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Zumbrota man loses appeal in hammer attack

ST. PAUL — A Zumbrota man convicted of trying to kill a romantic rival with a hammer has lost his appeal to the Minnesota Court of Appeals.

Jonathan Lee Closner, now 28, pleaded guilty in April 2013 to second-degree attempted murder-with intent. In exchange for the plea, the court dismissed two counts of first-degree attempted murder and one count each of first-degree assault; second-degree assault and first-degree burglary, all felonies. One count of misdemeanor domestic abuse also was dismissed.

Closner was sentenced in July 2013 to more than 17 years for the attack. The appeal followed in October.

The state sentencing guidelines called for a presumptive sentence of 136 to 196 months. The upward departure — in this case, 212 months — is the result of four aggravating factors, the court document says, including the cruelty of the crime, the victim's vulnerability and severe personal injury, and the fact that Closner was violating an order for protection while committing the crime.

The upward departure was the basis of the appeal.


According to the criminal complaint, Closner entered the Zumbrota home of his estranged wife about 4:30 a.m. Jan. 14, 2013, where he found evidence that another man was in the residence.

Closner told investigators that he took a hammer out of a tool box near the front door and went to the back bedroom, where he found his wife and the man in bed.

Closner admitted in court that he hit the 20-year-old victim in the head with the hammer multiple times in an attempt to kill him as he slept.

After the attack, Closner left the home, threw the hammer into the woods near the residence, then went to a business in Zumbrota where his mother works. Police arrested him there; the hammer was recovered a few hours later.

Closner's estranged wife told investigators that Closner still had keys to their home, though he had been living with his mother since their separation. She said the night of the incident, Closner put his hands over her mouth, pulled her off the bed onto the floor, then hit the man three to five times in the head with the hammer.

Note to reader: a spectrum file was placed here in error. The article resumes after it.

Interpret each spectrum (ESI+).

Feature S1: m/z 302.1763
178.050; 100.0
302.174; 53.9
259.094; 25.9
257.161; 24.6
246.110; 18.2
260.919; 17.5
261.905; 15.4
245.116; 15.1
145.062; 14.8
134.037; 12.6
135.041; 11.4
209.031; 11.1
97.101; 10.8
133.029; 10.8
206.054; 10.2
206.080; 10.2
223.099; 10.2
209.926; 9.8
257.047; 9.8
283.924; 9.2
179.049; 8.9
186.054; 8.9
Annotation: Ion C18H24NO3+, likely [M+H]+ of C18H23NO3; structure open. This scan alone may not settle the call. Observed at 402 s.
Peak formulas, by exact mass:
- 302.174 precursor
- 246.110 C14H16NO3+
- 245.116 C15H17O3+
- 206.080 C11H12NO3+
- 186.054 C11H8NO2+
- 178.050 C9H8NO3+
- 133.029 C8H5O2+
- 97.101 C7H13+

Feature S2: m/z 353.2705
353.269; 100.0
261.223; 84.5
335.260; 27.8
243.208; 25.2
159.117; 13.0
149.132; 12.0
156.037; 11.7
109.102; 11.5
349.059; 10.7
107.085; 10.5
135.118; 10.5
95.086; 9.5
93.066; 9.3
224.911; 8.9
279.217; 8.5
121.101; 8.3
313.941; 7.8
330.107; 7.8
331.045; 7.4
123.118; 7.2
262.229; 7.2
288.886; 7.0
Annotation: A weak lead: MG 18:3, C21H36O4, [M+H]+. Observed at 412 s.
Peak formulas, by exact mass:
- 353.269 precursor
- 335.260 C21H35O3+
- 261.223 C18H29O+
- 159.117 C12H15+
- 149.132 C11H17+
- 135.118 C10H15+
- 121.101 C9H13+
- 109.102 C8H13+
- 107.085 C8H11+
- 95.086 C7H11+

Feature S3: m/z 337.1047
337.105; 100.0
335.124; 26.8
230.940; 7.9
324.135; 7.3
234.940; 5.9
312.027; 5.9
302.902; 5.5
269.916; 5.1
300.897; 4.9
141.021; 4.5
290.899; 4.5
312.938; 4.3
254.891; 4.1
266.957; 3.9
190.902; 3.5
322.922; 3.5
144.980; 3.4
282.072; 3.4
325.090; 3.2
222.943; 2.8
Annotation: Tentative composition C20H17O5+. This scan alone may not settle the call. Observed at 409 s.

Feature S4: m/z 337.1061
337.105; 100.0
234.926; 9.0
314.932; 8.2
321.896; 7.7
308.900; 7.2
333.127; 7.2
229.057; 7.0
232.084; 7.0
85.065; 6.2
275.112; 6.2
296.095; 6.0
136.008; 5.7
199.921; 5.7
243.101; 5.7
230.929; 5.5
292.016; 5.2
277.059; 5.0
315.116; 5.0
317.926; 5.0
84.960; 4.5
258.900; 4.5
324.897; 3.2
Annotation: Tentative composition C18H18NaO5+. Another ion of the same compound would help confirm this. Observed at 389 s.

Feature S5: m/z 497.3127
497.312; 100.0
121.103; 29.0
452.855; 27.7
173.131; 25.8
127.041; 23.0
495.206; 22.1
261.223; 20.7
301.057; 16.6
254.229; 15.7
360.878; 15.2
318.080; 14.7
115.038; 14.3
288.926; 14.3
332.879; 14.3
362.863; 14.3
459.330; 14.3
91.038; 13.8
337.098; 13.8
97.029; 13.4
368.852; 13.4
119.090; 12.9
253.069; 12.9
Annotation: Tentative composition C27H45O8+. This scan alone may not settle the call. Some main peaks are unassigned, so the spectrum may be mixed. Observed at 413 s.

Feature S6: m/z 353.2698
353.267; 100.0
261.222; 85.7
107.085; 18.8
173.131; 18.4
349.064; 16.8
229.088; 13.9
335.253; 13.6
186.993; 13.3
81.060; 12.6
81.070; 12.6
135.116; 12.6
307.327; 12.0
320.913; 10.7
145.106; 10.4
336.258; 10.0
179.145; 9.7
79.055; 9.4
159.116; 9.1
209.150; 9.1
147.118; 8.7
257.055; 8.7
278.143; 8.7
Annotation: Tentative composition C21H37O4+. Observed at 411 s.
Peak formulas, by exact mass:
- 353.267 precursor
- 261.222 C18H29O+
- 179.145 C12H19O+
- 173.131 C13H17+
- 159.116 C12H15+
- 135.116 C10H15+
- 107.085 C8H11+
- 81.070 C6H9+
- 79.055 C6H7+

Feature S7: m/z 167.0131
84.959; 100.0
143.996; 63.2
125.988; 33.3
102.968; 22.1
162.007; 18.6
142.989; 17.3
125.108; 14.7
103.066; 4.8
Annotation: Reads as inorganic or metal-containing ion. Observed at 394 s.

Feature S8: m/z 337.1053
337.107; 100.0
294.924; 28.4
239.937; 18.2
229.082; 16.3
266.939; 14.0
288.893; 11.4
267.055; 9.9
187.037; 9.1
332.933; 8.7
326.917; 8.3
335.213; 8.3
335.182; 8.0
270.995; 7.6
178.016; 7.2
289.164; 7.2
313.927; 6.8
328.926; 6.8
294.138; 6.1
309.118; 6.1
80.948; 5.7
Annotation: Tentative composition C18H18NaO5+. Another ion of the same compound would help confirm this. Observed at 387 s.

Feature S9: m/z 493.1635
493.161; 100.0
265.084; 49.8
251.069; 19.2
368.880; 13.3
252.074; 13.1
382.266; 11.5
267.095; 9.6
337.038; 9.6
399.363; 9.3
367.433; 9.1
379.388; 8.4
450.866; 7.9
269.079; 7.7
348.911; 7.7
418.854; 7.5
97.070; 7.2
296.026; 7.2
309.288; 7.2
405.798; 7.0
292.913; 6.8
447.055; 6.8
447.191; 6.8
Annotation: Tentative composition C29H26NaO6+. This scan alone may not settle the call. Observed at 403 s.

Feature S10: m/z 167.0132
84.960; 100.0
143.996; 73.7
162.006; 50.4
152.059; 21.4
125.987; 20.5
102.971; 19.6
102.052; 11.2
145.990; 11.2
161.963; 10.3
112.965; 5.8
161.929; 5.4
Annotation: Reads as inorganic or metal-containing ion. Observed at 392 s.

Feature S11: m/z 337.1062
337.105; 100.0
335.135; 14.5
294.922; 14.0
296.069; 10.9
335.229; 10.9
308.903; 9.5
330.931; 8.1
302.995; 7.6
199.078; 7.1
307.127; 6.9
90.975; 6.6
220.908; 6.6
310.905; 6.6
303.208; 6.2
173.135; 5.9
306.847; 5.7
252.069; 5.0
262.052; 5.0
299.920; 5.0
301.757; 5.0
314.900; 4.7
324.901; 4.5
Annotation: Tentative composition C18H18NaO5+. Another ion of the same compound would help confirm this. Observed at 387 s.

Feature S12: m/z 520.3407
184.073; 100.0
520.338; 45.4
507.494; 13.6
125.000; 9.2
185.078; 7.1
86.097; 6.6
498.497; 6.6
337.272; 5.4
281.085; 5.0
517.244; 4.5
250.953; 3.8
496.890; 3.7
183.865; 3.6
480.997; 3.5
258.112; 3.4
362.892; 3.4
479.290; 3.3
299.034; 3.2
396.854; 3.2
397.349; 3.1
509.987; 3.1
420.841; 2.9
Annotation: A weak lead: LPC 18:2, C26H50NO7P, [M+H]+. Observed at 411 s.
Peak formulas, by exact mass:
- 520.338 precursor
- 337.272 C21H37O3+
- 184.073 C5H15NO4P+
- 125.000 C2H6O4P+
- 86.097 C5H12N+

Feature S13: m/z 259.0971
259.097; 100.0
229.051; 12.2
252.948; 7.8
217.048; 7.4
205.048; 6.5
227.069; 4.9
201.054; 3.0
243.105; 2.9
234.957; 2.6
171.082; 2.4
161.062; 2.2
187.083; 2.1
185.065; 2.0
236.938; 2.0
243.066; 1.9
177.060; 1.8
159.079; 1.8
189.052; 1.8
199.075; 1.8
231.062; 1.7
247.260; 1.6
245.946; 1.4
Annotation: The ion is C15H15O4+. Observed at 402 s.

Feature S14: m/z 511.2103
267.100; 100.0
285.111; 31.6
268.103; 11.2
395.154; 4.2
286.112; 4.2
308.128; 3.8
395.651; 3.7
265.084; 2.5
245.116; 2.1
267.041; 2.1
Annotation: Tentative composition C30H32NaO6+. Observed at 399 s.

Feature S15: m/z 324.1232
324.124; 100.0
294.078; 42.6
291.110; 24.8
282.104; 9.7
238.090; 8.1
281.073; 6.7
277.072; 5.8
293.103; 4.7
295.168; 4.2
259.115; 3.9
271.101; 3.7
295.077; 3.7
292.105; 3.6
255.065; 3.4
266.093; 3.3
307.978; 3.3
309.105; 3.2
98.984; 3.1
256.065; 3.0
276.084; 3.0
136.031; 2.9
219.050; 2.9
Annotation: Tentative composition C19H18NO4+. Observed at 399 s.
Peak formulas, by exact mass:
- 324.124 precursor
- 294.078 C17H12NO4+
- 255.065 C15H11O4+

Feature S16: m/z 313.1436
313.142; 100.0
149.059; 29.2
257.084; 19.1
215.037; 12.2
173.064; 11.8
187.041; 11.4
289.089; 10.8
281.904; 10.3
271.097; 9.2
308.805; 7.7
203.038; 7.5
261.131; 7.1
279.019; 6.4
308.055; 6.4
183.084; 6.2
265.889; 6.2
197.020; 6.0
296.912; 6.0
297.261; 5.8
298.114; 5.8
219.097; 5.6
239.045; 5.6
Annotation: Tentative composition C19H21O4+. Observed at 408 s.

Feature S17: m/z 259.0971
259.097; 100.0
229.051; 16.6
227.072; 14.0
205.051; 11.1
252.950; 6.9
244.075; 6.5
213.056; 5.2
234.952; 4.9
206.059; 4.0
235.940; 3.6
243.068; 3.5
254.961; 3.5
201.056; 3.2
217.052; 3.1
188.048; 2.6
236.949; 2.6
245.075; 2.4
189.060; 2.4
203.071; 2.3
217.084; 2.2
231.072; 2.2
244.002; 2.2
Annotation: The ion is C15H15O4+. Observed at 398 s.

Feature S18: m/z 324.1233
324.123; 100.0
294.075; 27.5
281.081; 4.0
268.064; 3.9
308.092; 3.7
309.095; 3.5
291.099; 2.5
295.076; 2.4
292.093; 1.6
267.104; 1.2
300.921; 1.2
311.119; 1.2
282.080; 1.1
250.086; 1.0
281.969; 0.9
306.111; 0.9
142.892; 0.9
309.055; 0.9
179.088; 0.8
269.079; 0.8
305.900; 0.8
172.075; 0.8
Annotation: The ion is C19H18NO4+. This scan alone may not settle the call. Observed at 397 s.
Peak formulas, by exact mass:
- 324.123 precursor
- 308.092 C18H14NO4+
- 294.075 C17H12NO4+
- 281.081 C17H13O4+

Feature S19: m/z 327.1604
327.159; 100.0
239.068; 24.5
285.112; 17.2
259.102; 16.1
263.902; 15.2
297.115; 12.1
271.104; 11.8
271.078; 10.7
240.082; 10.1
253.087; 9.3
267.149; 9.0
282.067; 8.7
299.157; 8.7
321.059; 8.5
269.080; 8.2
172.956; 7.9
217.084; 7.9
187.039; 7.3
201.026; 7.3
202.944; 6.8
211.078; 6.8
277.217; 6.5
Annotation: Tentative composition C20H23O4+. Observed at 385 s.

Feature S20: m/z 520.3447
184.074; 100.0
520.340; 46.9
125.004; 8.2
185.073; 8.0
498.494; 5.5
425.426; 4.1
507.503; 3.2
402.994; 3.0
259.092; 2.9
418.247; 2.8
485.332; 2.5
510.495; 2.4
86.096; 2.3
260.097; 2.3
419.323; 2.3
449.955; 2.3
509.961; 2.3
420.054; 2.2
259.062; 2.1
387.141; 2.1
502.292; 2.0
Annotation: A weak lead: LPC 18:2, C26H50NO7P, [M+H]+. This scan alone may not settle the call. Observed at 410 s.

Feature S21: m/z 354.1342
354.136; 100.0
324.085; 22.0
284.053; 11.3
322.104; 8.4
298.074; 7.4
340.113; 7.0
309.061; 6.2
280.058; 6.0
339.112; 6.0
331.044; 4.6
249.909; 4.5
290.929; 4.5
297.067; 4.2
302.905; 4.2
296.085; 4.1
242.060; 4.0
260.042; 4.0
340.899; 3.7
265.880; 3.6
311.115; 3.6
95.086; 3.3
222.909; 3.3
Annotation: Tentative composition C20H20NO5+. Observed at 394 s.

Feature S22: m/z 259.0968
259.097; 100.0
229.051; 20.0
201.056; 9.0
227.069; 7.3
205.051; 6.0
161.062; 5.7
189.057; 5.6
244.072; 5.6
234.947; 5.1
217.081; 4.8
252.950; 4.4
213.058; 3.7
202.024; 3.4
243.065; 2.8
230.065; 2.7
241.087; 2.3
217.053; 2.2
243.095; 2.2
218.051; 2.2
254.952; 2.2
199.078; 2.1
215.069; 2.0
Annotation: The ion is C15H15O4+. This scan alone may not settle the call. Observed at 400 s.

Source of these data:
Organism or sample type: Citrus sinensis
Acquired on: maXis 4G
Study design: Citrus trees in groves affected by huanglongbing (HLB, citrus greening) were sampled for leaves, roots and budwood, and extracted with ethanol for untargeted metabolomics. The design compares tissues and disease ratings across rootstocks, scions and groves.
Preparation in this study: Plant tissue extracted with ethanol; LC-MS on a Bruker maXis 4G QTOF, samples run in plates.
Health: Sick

The victim was taken by medical helicopter to Mayo Clinic Hospital-Saint Marys Campus in Rochester, where doctors had to remove part of his skull, amputate part of his brain and replace part of his skull with a titanium prosthesis.

The man spent two months in the hospital, two months in a rehabilitation center and attends "occupational therapy, physical therapy and speech therapy three times a week for three hours a day ... so he can learn to talk again, read again, move and use his right arm," the appeals decision says.

The judges discussed the victim's particular vulnerability "as an aggravating factor to support" the longer sentence.


The decision reads, in part, "It is undisputed that (the victim) was asleep at the time Closner attacked him. Because (he) was asleep ... he had no opportunity to react to Closner entering the home, approaching him and repeatedly pounding his head with a hammer."

Only one aggravating factor is needed to support the upward sentencing departure. The vulnerability was sufficient, the judges ruled last month.

Court records indicate that Closner's wife had applied for an order for protection against him, which was granted and served three days before the attack.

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